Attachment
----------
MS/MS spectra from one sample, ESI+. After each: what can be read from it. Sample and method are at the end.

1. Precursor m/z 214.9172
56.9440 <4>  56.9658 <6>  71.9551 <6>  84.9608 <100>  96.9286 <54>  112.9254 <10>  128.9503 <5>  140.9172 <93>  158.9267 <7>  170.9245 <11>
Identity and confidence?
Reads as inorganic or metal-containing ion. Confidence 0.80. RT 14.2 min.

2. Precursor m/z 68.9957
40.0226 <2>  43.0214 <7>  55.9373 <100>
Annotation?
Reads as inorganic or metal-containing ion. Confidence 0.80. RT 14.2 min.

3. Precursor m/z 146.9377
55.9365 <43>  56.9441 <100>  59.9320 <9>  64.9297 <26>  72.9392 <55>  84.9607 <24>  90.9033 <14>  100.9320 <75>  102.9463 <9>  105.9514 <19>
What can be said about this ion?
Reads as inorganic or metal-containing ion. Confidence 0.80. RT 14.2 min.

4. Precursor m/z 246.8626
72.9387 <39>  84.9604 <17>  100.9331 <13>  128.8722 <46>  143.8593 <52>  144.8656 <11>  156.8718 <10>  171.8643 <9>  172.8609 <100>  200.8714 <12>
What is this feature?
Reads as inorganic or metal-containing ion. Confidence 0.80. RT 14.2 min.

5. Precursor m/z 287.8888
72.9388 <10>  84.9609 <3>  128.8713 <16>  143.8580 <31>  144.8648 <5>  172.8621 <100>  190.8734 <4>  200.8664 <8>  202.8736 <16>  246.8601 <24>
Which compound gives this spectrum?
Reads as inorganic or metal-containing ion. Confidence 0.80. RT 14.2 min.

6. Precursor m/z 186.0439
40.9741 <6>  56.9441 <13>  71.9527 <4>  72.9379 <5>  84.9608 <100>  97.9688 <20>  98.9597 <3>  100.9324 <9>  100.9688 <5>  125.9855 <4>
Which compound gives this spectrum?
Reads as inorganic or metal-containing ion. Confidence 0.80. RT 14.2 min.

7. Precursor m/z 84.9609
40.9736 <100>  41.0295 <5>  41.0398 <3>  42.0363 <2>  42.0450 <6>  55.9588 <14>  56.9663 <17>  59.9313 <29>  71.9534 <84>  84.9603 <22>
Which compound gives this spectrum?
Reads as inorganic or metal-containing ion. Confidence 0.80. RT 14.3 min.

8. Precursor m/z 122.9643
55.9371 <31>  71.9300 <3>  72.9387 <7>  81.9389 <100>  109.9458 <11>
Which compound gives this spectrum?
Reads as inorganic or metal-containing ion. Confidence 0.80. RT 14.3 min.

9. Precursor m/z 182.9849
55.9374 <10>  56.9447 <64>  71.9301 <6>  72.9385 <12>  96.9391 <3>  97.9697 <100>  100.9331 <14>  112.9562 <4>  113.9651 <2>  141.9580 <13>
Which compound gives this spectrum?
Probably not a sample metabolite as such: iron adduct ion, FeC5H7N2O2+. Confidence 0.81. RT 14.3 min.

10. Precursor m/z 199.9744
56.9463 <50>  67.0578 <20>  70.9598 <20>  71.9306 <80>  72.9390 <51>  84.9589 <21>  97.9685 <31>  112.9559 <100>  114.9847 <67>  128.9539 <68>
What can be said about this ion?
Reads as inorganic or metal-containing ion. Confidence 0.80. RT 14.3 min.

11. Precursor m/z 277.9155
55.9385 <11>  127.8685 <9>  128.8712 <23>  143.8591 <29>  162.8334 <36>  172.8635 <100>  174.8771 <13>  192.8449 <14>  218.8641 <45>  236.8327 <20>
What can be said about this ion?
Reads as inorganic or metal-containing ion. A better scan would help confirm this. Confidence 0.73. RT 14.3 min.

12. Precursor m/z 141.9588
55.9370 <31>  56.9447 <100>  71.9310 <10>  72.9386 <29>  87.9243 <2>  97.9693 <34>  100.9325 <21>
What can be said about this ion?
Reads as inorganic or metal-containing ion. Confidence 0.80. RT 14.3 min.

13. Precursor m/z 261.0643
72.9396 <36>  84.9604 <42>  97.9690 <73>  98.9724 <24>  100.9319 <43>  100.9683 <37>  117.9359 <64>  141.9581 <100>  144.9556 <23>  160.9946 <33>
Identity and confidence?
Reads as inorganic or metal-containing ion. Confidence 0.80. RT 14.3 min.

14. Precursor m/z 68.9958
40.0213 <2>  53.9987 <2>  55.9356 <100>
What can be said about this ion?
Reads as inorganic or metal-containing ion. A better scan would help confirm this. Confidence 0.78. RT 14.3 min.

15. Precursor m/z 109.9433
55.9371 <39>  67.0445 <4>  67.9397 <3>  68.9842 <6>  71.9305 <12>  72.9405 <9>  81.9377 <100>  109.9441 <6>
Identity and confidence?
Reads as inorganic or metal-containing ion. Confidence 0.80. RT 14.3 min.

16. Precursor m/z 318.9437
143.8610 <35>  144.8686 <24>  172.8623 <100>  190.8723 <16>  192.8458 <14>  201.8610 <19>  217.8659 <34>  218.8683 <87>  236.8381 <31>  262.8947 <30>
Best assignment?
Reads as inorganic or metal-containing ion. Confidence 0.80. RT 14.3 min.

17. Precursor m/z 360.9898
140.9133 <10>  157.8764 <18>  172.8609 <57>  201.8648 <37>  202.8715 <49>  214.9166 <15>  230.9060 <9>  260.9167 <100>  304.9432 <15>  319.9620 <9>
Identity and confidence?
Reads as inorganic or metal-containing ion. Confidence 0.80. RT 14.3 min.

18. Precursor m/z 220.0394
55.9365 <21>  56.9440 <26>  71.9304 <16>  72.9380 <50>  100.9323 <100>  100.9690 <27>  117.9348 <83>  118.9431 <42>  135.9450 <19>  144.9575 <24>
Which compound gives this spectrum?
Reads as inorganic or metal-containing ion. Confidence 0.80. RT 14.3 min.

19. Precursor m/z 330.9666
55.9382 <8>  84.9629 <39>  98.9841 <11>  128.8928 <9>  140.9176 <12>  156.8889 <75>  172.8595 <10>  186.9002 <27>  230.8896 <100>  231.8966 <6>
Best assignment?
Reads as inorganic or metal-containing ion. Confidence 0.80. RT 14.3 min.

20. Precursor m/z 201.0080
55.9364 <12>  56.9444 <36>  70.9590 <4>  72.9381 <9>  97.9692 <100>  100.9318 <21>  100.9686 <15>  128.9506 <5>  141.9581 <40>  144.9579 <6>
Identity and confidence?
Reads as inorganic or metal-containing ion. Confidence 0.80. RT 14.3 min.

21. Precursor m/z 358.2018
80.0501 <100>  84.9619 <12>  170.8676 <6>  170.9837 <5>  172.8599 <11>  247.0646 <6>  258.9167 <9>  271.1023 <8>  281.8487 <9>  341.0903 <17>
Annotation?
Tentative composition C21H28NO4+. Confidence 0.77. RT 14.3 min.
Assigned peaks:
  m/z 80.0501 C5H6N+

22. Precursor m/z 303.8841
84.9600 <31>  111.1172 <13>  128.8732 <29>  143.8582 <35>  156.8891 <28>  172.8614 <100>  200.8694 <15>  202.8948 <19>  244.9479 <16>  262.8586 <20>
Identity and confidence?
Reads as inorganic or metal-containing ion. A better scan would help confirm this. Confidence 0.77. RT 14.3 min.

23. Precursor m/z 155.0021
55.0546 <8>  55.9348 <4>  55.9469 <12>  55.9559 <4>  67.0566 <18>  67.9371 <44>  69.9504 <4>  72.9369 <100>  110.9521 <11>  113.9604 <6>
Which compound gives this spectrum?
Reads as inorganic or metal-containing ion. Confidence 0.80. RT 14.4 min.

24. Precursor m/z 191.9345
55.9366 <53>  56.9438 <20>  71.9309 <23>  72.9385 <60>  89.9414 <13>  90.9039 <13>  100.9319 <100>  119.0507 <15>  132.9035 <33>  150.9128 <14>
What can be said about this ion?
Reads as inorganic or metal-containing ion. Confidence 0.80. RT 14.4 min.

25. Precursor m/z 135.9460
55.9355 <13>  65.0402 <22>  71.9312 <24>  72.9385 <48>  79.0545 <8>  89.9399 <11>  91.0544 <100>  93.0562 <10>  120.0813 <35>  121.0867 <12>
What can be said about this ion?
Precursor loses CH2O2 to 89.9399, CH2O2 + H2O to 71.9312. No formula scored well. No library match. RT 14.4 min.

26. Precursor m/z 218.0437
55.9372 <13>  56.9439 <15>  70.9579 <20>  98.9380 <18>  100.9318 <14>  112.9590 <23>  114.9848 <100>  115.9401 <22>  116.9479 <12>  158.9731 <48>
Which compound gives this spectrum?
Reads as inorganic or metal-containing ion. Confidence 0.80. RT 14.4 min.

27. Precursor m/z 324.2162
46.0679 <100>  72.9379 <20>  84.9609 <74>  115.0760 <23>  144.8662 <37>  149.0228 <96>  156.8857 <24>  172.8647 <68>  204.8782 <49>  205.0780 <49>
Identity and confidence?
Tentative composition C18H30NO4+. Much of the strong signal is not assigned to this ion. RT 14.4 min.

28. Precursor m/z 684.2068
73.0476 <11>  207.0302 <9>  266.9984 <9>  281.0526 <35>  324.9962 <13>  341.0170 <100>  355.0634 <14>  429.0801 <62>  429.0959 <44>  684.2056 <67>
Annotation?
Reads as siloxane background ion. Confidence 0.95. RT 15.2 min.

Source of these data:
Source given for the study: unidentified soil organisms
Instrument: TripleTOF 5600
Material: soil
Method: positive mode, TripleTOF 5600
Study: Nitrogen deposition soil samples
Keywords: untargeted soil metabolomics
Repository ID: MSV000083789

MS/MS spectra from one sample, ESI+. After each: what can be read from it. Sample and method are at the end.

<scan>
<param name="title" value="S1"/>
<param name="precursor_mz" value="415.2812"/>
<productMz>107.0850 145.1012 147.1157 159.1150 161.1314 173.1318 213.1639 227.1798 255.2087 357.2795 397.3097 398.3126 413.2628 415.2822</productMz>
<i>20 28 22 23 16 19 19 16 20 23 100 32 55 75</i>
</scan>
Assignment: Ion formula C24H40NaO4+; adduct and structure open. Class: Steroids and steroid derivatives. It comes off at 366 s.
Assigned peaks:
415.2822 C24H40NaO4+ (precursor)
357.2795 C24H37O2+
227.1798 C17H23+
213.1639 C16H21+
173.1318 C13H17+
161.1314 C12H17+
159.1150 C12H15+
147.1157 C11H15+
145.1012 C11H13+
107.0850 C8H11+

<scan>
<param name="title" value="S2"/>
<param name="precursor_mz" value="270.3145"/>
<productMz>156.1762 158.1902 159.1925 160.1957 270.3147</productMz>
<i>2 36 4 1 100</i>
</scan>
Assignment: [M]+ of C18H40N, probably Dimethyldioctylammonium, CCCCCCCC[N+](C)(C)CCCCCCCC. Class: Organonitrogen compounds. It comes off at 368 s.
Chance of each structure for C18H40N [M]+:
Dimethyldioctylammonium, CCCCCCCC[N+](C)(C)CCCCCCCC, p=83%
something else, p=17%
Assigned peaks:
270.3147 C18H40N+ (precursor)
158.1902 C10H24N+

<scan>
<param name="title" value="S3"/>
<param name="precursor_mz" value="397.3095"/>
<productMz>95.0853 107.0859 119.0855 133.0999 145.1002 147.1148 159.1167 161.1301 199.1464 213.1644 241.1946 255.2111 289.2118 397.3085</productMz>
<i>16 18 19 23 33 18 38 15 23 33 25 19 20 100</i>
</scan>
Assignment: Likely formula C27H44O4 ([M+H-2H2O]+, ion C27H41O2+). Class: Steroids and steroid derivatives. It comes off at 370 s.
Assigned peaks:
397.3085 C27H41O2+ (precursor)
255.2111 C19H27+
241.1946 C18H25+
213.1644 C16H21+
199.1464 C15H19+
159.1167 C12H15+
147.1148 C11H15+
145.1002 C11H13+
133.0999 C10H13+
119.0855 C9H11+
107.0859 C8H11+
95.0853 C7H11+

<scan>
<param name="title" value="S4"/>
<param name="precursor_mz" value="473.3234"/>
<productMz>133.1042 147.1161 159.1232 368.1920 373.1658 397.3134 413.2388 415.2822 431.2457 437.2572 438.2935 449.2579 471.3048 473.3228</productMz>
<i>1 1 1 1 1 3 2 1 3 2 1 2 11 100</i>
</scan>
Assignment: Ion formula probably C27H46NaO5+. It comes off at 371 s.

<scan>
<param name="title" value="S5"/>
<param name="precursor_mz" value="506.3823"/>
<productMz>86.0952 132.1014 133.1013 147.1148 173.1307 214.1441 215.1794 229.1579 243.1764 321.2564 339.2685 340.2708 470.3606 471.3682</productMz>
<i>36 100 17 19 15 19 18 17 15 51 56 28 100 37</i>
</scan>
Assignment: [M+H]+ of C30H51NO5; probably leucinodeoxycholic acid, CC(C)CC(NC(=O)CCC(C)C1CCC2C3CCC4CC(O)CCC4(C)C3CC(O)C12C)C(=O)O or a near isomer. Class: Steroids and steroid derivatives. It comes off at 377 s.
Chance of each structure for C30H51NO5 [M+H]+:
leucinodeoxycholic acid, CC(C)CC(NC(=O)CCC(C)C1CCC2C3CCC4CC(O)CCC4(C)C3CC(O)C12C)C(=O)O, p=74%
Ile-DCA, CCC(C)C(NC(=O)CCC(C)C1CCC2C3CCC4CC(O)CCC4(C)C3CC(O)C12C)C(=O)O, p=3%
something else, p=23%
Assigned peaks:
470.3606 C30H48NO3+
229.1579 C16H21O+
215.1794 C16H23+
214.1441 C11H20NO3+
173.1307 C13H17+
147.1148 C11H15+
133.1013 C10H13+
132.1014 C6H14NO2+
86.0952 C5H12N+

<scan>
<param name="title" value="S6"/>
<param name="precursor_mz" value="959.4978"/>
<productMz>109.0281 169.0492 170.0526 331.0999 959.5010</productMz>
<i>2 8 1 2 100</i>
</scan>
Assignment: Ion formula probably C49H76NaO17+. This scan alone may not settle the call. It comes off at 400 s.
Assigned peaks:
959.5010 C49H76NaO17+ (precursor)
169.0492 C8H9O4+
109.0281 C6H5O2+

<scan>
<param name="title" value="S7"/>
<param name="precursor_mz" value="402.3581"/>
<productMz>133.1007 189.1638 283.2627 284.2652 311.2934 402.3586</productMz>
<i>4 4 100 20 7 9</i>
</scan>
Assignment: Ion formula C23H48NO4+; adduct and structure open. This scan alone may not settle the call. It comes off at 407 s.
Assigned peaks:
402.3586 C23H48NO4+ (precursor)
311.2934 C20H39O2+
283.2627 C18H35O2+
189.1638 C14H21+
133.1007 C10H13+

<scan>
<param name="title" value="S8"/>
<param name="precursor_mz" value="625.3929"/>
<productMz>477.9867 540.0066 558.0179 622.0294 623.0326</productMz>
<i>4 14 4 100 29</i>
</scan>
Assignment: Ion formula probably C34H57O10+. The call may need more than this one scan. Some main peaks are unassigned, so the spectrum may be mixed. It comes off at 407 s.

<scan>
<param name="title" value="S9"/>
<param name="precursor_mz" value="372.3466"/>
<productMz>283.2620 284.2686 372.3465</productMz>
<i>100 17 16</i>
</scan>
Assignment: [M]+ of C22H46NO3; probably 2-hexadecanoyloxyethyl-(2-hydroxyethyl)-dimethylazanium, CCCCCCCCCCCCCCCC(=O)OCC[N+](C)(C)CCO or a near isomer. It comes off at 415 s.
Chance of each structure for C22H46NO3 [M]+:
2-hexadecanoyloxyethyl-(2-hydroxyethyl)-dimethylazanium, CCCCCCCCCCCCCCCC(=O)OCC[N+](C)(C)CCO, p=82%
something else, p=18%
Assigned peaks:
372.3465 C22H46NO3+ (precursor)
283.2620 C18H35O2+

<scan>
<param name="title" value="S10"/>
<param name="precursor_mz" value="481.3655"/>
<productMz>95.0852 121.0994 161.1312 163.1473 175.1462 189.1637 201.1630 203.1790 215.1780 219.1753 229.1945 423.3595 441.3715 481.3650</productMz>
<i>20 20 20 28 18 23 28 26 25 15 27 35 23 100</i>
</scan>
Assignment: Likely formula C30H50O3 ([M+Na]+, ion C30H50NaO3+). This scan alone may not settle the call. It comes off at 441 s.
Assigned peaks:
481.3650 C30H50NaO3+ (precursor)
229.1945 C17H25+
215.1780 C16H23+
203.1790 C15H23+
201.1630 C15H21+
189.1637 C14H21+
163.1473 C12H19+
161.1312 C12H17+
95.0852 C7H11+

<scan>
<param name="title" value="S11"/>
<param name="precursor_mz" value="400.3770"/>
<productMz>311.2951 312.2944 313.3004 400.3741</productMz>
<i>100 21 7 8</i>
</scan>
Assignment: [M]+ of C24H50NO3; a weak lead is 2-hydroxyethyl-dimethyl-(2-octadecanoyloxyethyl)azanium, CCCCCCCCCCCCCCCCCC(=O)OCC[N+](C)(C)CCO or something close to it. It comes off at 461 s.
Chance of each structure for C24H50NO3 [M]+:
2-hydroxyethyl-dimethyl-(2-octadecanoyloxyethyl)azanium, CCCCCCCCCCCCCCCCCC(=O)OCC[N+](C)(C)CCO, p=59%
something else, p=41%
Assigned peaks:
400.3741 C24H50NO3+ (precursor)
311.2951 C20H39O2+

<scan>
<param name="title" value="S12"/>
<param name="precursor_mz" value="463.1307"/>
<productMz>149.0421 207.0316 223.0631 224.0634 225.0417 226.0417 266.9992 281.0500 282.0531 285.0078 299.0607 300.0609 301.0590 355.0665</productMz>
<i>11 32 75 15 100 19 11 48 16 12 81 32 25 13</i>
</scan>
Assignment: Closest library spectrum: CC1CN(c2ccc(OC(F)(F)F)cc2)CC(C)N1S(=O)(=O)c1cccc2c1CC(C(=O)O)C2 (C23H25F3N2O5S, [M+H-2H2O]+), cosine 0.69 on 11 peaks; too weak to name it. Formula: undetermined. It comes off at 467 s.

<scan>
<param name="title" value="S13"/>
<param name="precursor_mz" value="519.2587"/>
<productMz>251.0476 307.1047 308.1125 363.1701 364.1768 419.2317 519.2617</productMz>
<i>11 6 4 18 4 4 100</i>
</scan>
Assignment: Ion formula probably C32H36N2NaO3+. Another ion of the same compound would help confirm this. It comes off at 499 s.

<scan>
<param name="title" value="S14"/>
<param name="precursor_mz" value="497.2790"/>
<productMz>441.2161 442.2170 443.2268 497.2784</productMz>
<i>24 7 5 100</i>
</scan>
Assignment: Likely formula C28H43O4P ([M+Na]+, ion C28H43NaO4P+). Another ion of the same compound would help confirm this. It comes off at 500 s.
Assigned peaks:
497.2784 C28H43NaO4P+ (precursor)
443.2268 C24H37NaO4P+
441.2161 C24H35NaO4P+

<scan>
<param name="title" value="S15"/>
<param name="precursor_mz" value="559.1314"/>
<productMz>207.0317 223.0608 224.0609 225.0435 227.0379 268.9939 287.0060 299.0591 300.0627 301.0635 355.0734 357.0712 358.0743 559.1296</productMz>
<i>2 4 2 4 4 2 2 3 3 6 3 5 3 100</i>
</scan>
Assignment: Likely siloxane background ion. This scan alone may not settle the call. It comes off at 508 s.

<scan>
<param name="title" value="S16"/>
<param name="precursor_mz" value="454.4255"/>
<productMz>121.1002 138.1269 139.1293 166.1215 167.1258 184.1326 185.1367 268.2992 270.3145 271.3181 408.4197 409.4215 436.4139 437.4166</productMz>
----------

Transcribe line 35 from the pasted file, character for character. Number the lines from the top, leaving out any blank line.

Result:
55.9374 <10>  56.9447 <64>  71.9301 <6>  72.9385 <12>  96.9391 <3>  97.9697 <100>  100.9331 <14>  112.9562 <4>  113.9651 <2>  141.9580 <13>